In recent years, there have been tens of thousands of waterfowl mortalities in Wisconsin and Minnesota. An invasive species of snail, Bithynia tentaculata, is a host for the trematode parasites (Cyathocotyle bushiensis and Sphaeridiotrema globulus) that have caused these deaths. A microsatellite-enriched genomic library was detected using DNA from a B. tentaculata specimen from Lake Onalaska (Pool 7 of the Upper Mississippi River). Seven polymorphic microsatellite loci were used to genotype snails collected from Lake Butte des Morts, Shawano Lake, and Lake Onalaska in Wisconsin, as well as Lake Winnibigoshish in Minnesota. The genetic diversity of each population was measured as the number of alleles detected at each locus (NA), observed and expected heterozygosity (HO and HE), and allelic richness (AR). Populations were then differentiated by pairwise FST values, and the number of genetically distinct populations (K) was estimated. A consensus tree showing the relationship between geographical populations was created using matrices of Nei's distance after repeatedly subsampling (bootstrapping) the data. Cluster analysis showed the genetic data from these snails was best explained by two groups, one containing the eastern Wisconsin populations and the other containing snails from Lake Onalaska and Lake Winnibigoshish. Furthermore, genetic distance and FST data suggests that the population of B. tentaculata in Shawano Lake likely founded the population in Lake Butte des Morts, which then contributed individuals to both Lake Onalaska and Lake Winnibigoshish.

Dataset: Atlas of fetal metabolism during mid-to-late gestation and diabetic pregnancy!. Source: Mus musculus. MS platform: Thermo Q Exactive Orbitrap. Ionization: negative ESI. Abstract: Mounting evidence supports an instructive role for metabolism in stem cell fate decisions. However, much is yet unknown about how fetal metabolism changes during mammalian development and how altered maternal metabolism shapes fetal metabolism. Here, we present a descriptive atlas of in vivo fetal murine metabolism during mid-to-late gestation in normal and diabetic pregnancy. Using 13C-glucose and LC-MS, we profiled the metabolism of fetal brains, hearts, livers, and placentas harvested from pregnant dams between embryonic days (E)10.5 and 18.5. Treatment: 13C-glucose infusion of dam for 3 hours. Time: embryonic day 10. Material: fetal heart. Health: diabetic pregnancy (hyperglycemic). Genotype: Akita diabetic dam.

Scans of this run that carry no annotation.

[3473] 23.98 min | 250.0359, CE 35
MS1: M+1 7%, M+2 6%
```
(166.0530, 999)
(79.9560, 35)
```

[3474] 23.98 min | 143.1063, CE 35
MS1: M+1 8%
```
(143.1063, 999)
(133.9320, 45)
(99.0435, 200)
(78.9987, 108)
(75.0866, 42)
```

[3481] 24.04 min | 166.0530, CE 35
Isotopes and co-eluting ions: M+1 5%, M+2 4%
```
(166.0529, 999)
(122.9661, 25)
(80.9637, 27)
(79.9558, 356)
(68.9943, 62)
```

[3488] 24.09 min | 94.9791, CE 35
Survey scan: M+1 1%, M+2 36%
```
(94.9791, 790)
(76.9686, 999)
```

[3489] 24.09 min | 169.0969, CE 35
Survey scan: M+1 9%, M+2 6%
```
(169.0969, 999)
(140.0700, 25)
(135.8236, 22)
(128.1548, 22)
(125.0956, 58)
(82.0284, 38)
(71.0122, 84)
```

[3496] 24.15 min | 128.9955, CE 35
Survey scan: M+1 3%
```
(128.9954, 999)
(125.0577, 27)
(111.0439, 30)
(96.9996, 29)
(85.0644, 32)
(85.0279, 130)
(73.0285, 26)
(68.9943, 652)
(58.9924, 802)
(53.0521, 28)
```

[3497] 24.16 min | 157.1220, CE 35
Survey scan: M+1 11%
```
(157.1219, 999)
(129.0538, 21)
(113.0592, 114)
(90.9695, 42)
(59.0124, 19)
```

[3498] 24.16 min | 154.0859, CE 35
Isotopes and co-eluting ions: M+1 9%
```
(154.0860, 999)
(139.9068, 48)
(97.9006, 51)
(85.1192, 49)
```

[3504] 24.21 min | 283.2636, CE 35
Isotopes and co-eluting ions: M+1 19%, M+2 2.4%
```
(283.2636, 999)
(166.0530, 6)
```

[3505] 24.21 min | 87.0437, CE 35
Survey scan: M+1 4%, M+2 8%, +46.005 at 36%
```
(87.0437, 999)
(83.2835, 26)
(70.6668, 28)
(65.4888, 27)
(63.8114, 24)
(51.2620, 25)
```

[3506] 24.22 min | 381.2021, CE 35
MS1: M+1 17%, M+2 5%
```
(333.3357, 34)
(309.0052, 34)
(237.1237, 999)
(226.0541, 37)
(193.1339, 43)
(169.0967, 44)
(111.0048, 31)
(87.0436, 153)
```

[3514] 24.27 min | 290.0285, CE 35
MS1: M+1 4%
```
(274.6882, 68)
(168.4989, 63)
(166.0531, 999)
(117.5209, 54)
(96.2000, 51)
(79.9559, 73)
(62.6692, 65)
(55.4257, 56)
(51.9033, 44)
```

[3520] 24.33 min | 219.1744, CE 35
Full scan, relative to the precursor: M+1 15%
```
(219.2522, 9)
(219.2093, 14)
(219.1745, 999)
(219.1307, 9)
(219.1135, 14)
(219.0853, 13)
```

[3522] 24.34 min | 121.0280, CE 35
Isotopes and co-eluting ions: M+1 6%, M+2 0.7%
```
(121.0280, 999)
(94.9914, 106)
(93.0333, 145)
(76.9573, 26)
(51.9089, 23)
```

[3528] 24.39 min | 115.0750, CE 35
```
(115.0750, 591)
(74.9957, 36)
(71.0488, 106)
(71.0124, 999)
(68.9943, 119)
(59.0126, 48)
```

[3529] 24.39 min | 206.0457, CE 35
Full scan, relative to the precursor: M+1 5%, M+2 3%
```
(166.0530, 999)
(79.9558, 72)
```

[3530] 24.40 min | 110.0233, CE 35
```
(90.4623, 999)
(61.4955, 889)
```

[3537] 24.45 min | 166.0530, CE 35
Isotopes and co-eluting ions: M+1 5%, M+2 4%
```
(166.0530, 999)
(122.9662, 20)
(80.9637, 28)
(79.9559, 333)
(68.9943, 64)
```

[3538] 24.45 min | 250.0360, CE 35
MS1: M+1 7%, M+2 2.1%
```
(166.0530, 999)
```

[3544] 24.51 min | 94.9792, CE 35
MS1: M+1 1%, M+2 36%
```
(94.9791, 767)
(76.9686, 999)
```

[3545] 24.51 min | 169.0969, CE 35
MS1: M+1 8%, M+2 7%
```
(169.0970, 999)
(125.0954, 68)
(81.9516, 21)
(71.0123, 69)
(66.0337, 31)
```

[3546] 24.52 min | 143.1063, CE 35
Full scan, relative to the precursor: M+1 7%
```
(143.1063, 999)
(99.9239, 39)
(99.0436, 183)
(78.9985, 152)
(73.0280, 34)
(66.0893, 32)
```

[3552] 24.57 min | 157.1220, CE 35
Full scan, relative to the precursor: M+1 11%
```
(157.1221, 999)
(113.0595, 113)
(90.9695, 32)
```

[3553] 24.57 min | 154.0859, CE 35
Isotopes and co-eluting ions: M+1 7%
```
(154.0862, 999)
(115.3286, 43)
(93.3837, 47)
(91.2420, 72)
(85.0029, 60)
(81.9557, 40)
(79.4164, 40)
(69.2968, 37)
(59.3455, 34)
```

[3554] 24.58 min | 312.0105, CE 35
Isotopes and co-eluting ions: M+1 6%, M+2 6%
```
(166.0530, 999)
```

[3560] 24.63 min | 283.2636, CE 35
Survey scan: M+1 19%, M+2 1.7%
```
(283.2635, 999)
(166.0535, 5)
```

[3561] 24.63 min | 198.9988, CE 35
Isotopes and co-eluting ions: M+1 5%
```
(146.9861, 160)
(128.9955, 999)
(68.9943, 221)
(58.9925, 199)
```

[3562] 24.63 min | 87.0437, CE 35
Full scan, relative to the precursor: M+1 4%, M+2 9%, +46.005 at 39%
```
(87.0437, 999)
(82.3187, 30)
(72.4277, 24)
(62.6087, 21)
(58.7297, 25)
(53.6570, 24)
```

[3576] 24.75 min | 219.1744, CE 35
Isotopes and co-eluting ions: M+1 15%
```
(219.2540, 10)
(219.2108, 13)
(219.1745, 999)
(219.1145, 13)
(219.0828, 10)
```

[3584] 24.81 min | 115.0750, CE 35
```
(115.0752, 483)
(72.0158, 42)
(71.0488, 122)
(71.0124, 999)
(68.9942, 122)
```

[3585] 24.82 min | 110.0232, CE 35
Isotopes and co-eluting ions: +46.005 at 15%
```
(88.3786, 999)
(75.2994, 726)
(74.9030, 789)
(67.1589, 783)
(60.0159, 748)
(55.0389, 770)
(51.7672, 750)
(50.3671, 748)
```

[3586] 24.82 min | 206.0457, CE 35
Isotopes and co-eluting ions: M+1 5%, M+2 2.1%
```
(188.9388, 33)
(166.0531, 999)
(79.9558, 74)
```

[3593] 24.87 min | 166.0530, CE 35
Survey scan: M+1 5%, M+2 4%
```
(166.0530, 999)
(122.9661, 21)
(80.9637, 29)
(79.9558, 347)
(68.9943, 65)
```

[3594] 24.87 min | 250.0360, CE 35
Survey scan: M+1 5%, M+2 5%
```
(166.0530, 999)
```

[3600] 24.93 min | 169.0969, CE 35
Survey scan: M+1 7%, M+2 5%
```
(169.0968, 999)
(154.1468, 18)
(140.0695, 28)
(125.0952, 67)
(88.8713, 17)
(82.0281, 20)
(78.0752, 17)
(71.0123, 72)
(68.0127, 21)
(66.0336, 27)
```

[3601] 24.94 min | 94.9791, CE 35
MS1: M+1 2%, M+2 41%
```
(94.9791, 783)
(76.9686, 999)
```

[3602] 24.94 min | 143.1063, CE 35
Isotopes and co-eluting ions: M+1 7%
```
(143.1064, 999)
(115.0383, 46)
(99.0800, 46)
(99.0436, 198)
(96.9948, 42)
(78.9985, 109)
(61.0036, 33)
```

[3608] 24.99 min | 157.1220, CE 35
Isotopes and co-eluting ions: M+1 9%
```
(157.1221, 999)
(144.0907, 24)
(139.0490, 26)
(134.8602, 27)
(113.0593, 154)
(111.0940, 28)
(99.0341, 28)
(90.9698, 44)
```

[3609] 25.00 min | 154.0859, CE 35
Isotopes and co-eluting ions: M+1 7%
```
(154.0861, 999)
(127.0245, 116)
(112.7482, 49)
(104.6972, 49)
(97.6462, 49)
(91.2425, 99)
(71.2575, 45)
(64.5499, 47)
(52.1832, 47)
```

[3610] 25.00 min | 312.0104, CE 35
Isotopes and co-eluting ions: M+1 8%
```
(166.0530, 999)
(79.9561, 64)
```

Robert E. Sorensen

Committee Member

Bradley J. Cook

Committee Member

John D. Krenz

Date of Degree




Document Type



Master of Science (MS)


Biological Sciences


Science, Engineering and Technology

Creative Commons License

Creative Commons Attribution-NonCommercial 4.0 International License
This work is licensed under a Creative Commons Attribution-NonCommercial 4.0 International License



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